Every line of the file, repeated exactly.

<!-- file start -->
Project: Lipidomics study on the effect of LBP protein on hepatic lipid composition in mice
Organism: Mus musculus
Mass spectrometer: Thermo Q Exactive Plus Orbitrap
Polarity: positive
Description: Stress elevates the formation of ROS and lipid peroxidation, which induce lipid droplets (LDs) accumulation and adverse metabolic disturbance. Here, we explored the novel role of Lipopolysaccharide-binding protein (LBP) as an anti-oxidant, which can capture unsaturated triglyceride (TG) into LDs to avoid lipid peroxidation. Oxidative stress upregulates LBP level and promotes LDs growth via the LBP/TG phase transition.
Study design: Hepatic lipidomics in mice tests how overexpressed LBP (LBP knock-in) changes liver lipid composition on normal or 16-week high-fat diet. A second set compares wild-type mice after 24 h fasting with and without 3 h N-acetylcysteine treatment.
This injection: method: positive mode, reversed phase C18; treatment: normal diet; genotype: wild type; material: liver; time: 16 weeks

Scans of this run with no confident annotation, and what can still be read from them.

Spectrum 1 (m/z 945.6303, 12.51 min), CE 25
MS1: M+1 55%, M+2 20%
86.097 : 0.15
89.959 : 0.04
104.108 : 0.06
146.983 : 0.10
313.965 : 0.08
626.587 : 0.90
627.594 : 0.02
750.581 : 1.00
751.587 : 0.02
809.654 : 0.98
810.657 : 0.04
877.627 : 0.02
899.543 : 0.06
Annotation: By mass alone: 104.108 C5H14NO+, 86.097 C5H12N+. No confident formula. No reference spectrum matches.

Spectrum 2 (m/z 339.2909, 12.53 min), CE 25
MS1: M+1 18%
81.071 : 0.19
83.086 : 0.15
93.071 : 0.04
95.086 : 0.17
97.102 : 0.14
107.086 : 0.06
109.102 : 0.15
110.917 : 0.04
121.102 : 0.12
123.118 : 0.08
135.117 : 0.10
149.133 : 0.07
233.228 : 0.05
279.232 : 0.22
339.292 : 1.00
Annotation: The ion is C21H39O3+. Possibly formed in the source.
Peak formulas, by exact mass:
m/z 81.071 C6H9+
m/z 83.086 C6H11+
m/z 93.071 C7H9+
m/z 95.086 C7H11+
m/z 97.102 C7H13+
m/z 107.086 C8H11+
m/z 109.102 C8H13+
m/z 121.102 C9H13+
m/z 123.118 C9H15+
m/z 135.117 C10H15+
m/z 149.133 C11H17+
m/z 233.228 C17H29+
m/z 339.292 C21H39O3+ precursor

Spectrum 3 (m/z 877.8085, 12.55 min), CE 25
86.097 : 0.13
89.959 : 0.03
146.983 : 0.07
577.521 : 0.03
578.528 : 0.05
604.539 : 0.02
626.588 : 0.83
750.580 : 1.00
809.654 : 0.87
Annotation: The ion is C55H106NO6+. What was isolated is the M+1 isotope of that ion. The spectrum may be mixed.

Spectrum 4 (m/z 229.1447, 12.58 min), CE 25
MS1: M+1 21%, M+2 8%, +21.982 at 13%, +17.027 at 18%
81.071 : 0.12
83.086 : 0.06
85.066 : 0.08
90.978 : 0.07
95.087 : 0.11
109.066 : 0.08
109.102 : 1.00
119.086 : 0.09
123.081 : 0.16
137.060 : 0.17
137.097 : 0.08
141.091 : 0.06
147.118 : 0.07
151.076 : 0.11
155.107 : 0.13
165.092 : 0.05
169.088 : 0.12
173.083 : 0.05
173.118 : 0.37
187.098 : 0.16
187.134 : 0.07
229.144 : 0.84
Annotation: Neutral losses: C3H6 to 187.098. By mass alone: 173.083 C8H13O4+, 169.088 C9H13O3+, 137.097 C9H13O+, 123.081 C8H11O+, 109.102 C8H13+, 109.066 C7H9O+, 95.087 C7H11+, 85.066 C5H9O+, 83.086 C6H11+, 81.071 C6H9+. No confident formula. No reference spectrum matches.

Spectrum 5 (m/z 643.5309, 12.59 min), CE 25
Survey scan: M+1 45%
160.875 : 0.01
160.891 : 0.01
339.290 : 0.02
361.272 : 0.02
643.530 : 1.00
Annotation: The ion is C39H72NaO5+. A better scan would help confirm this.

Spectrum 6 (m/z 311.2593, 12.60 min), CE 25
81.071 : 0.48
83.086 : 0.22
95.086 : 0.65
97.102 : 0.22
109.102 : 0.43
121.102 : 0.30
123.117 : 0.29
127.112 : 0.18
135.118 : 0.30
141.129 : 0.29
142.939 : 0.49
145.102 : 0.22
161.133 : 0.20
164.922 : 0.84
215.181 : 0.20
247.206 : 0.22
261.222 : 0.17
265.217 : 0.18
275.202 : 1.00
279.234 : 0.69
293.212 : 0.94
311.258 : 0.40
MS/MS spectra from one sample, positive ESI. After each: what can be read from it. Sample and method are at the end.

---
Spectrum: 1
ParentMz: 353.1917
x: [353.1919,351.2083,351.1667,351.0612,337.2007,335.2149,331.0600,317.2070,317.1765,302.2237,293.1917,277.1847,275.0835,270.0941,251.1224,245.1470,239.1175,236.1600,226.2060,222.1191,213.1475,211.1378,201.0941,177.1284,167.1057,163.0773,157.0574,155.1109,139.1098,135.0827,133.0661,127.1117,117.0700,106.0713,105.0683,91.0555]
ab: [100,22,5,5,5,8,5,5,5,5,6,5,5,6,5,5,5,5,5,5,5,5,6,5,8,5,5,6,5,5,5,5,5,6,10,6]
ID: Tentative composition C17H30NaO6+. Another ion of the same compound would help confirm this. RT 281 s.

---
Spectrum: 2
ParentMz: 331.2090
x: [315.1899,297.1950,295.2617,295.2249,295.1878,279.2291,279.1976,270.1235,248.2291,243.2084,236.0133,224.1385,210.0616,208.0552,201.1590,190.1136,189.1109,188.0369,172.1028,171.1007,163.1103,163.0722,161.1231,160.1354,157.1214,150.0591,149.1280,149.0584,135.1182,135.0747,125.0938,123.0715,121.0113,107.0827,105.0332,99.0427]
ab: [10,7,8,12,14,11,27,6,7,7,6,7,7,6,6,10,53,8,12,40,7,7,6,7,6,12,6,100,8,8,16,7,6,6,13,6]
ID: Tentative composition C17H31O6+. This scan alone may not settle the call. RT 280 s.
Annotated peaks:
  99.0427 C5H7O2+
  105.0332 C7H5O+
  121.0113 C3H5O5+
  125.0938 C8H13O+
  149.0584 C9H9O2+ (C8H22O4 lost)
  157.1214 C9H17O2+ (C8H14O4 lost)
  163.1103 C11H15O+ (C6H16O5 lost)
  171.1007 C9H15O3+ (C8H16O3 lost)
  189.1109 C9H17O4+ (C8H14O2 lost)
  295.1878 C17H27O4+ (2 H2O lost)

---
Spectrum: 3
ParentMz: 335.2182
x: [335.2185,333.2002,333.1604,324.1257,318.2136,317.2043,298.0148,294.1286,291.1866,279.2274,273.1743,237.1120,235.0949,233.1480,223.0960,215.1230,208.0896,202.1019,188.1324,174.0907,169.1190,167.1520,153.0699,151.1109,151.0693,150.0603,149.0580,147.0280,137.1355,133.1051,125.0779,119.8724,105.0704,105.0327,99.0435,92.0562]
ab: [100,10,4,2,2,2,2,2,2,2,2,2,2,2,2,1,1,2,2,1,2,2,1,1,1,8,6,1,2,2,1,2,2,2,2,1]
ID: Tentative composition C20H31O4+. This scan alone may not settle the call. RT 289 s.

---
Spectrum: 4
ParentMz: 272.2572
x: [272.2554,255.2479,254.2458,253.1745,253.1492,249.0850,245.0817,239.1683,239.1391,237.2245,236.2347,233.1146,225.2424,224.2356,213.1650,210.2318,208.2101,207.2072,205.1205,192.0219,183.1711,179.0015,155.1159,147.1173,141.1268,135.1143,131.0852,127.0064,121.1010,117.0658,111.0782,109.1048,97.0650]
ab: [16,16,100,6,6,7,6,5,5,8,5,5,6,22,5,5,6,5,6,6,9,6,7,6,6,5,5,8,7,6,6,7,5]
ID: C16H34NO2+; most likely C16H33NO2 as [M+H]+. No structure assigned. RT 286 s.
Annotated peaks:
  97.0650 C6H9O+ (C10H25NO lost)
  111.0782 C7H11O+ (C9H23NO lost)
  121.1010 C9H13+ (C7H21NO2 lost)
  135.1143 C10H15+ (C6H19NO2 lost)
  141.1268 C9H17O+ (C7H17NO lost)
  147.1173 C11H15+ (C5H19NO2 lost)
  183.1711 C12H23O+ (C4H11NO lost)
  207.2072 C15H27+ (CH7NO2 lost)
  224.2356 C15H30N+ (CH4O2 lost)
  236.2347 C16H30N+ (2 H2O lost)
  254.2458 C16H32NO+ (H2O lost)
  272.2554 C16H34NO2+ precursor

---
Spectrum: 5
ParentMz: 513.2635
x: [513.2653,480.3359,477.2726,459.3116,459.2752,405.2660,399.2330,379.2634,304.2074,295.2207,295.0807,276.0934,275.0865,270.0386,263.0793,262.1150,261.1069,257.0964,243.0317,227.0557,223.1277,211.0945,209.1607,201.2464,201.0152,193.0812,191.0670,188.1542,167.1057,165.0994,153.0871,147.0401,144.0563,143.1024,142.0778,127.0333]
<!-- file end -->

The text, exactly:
Project: Lipidomics study on the effect of LBP protein on hepatic lipid composition in mice
Organism: Mus musculus
Mass spectrometer: Thermo Q Exactive Plus Orbitrap
Polarity: positive
Description: Stress elevates the formation of ROS and lipid peroxidation, which induce lipid droplets (LDs) accumulation and adverse metabolic disturbance. Here, we explored the novel role of Lipopolysaccharide-binding protein (LBP) as an anti-oxidant, which can capture unsaturated triglyceride (TG) into LDs to avoid lipid peroxidation. Oxidative stress upregulates LBP level and promotes LDs growth via the LBP/TG phase transition.
Study design: Hepatic lipidomics in mice tests how overexpressed LBP (LBP knock-in) changes liver lipid composition on normal or 16-week high-fat diet. A second set compares wild-type mice after 24 h fasting with and without 3 h N-acetylcysteine treatment.
This injection: method: positive mode, reversed phase C18; treatment: normal diet; genotype: wild type; material: liver; time: 16 weeks

Scans of this run with no confident annotation, and what can still be read from them.

Spectrum 1 (m/z 945.6303, 12.51 min), CE 25
MS1: M+1 55%, M+2 20%
86.097 : 0.15
89.959 : 0.04
104.108 : 0.06
146.983 : 0.10
313.965 : 0.08
626.587 : 0.90
627.594 : 0.02
750.581 : 1.00
751.587 : 0.02
809.654 : 0.98
810.657 : 0.04
877.627 : 0.02
899.543 : 0.06
Annotation: By mass alone: 104.108 C5H14NO+, 86.097 C5H12N+. No confident formula. No reference spectrum matches.

Spectrum 2 (m/z 339.2909, 12.53 min), CE 25
MS1: M+1 18%
81.071 : 0.19
83.086 : 0.15
93.071 : 0.04
95.086 : 0.17
97.102 : 0.14
107.086 : 0.06
109.102 : 0.15
110.917 : 0.04
121.102 : 0.12
123.118 : 0.08
135.117 : 0.10
149.133 : 0.07
233.228 : 0.05
279.232 : 0.22
339.292 : 1.00
Annotation: The ion is C21H39O3+. Possibly formed in the source.
Peak formulas, by exact mass:
m/z 81.071 C6H9+
m/z 83.086 C6H11+
m/z 93.071 C7H9+
m/z 95.086 C7H11+
m/z 97.102 C7H13+
m/z 107.086 C8H11+
m/z 109.102 C8H13+
m/z 121.102 C9H13+
m/z 123.118 C9H15+
m/z 135.117 C10H15+
m/z 149.133 C11H17+
m/z 233.228 C17H29+
m/z 339.292 C21H39O3+ precursor

Spectrum 3 (m/z 877.8085, 12.55 min), CE 25
86.097 : 0.13
89.959 : 0.03
146.983 : 0.07
577.521 : 0.03
578.528 : 0.05
604.539 : 0.02
626.588 : 0.83
750.580 : 1.00
809.654 : 0.87
Annotation: The ion is C55H106NO6+. What was isolated is the M+1 isotope of that ion. The spectrum may be mixed.

Spectrum 4 (m/z 229.1447, 12.58 min), CE 25
MS1: M+1 21%, M+2 8%, +21.982 at 13%, +17.027 at 18%
81.071 : 0.12
83.086 : 0.06
85.066 : 0.08
90.978 : 0.07
95.087 : 0.11
109.066 : 0.08
109.102 : 1.00
119.086 : 0.09
123.081 : 0.16
137.060 : 0.17
137.097 : 0.08
141.091 : 0.06
147.118 : 0.07
151.076 : 0.11
155.107 : 0.13
165.092 : 0.05
169.088 : 0.12
173.083 : 0.05
173.118 : 0.37
187.098 : 0.16
187.134 : 0.07
229.144 : 0.84
Annotation: Neutral losses: C3H6 to 187.098. By mass alone: 173.083 C8H13O4+, 169.088 C9H13O3+, 137.097 C9H13O+, 123.081 C8H11O+, 109.102 C8H13+, 109.066 C7H9O+, 95.087 C7H11+, 85.066 C5H9O+, 83.086 C6H11+, 81.071 C6H9+. No confident formula. No reference spectrum matches.

Spectrum 5 (m/z 643.5309, 12.59 min), CE 25
Survey scan: M+1 45%
160.875 : 0.01
160.891 : 0.01
339.290 : 0.02
361.272 : 0.02
643.530 : 1.00
Annotation: The ion is C39H72NaO5+. A better scan would help confirm this.

Spectrum 6 (m/z 311.2593, 12.60 min), CE 25
81.071 : 0.48
83.086 : 0.22
95.086 : 0.65
97.102 : 0.22
109.102 : 0.43
121.102 : 0.30
123.117 : 0.29
127.112 : 0.18
135.118 : 0.30
141.129 : 0.29
142.939 : 0.49
145.102 : 0.22
161.133 : 0.20
164.922 : 0.84
215.181 : 0.20
247.206 : 0.22
261.222 : 0.17
265.217 : 0.18
275.202 : 1.00
279.234 : 0.69
293.212 : 0.94
311.258 : 0.40
MS/MS spectra from one sample, positive ESI. After each: what can be read from it. Sample and method are at the end.

---
Spectrum: 1
ParentMz: 353.1917
x: [353.1919,351.2083,351.1667,351.0612,337.2007,335.2149,331.0600,317.2070,317.1765,302.2237,293.1917,277.1847,275.0835,270.0941,251.1224,245.1470,239.1175,236.1600,226.2060,222.1191,213.1475,211.1378,201.0941,177.1284,167.1057,163.0773,157.0574,155.1109,139.1098,135.0827,133.0661,127.1117,117.0700,106.0713,105.0683,91.0555]
ab: [100,22,5,5,5,8,5,5,5,5,6,5,5,6,5,5,5,5,5,5,5,5,6,5,8,5,5,6,5,5,5,5,5,6,10,6]
ID: Tentative composition C17H30NaO6+. Another ion of the same compound would help confirm this. RT 281 s.

---
Spectrum: 2
ParentMz: 331.2090
x: [315.1899,297.1950,295.2617,295.2249,295.1878,279.2291,279.1976,270.1235,248.2291,243.2084,236.0133,224.1385,210.0616,208.0552,201.1590,190.1136,189.1109,188.0369,172.1028,171.1007,163.1103,163.0722,161.1231,160.1354,157.1214,150.0591,149.1280,149.0584,135.1182,135.0747,125.0938,123.0715,121.0113,107.0827,105.0332,99.0427]
ab: [10,7,8,12,14,11,27,6,7,7,6,7,7,6,6,10,53,8,12,40,7,7,6,7,6,12,6,100,8,8,16,7,6,6,13,6]
ID: Tentative composition C17H31O6+. This scan alone may not settle the call. RT 280 s.
Annotated peaks:
  99.0427 C5H7O2+
  105.0332 C7H5O+
  121.0113 C3H5O5+
  125.0938 C8H13O+
  149.0584 C9H9O2+ (C8H22O4 lost)
  157.1214 C9H17O2+ (C8H14O4 lost)
  163.1103 C11H15O+ (C6H16O5 lost)
  171.1007 C9H15O3+ (C8H16O3 lost)
  189.1109 C9H17O4+ (C8H14O2 lost)
  295.1878 C17H27O4+ (2 H2O lost)

---
Spectrum: 3
ParentMz: 335.2182
x: [335.2185,333.2002,333.1604,324.1257,318.2136,317.2043,298.0148,294.1286,291.1866,279.2274,273.1743,237.1120,235.0949,233.1480,223.0960,215.1230,208.0896,202.1019,188.1324,174.0907,169.1190,167.1520,153.0699,151.1109,151.0693,150.0603,149.0580,147.0280,137.1355,133.1051,125.0779,119.8724,105.0704,105.0327,99.0435,92.0562]
ab: [100,10,4,2,2,2,2,2,2,2,2,2,2,2,2,1,1,2,2,1,2,2,1,1,1,8,6,1,2,2,1,2,2,2,2,1]
ID: Tentative composition C20H31O4+. This scan alone may not settle the call. RT 289 s.

---
Spectrum: 4
ParentMz: 272.2572
x: [272.2554,255.2479,254.2458,253.1745,253.1492,249.0850,245.0817,239.1683,239.1391,237.2245,236.2347,233.1146,225.2424,224.2356,213.1650,210.2318,208.2101,207.2072,205.1205,192.0219,183.1711,179.0015,155.1159,147.1173,141.1268,135.1143,131.0852,127.0064,121.1010,117.0658,111.0782,109.1048,97.0650]
ab: [16,16,100,6,6,7,6,5,5,8,5,5,6,22,5,5,6,5,6,6,9,6,7,6,6,5,5,8,7,6,6,7,5]
ID: C16H34NO2+; most likely C16H33NO2 as [M+H]+. No structure assigned. RT 286 s.
Annotated peaks:
  97.0650 C6H9O+ (C10H25NO lost)
  111.0782 C7H11O+ (C9H23NO lost)
  121.1010 C9H13+ (C7H21NO2 lost)
  135.1143 C10H15+ (C6H19NO2 lost)
  141.1268 C9H17O+ (C7H17NO lost)
  147.1173 C11H15+ (C5H19NO2 lost)
  183.1711 C12H23O+ (C4H11NO lost)
  207.2072 C15H27+ (CH7NO2 lost)
  224.2356 C15H30N+ (CH4O2 lost)
  236.2347 C16H30N+ (2 H2O lost)
  254.2458 C16H32NO+ (H2O lost)
  272.2554 C16H34NO2+ precursor

---
Spectrum: 5
ParentMz: 513.2635
x: [513.2653,480.3359,477.2726,459.3116,459.2752,405.2660,399.2330,379.2634,304.2074,295.2207,295.0807,276.0934,275.0865,270.0386,263.0793,262.1150,261.1069,257.0964,243.0317,227.0557,223.1277,211.0945,209.1607,201.2464,201.0152,193.0812,191.0670,188.1542,167.1057,165.0994,153.0871,147.0401,144.0563,143.1024,142.0778,127.0333]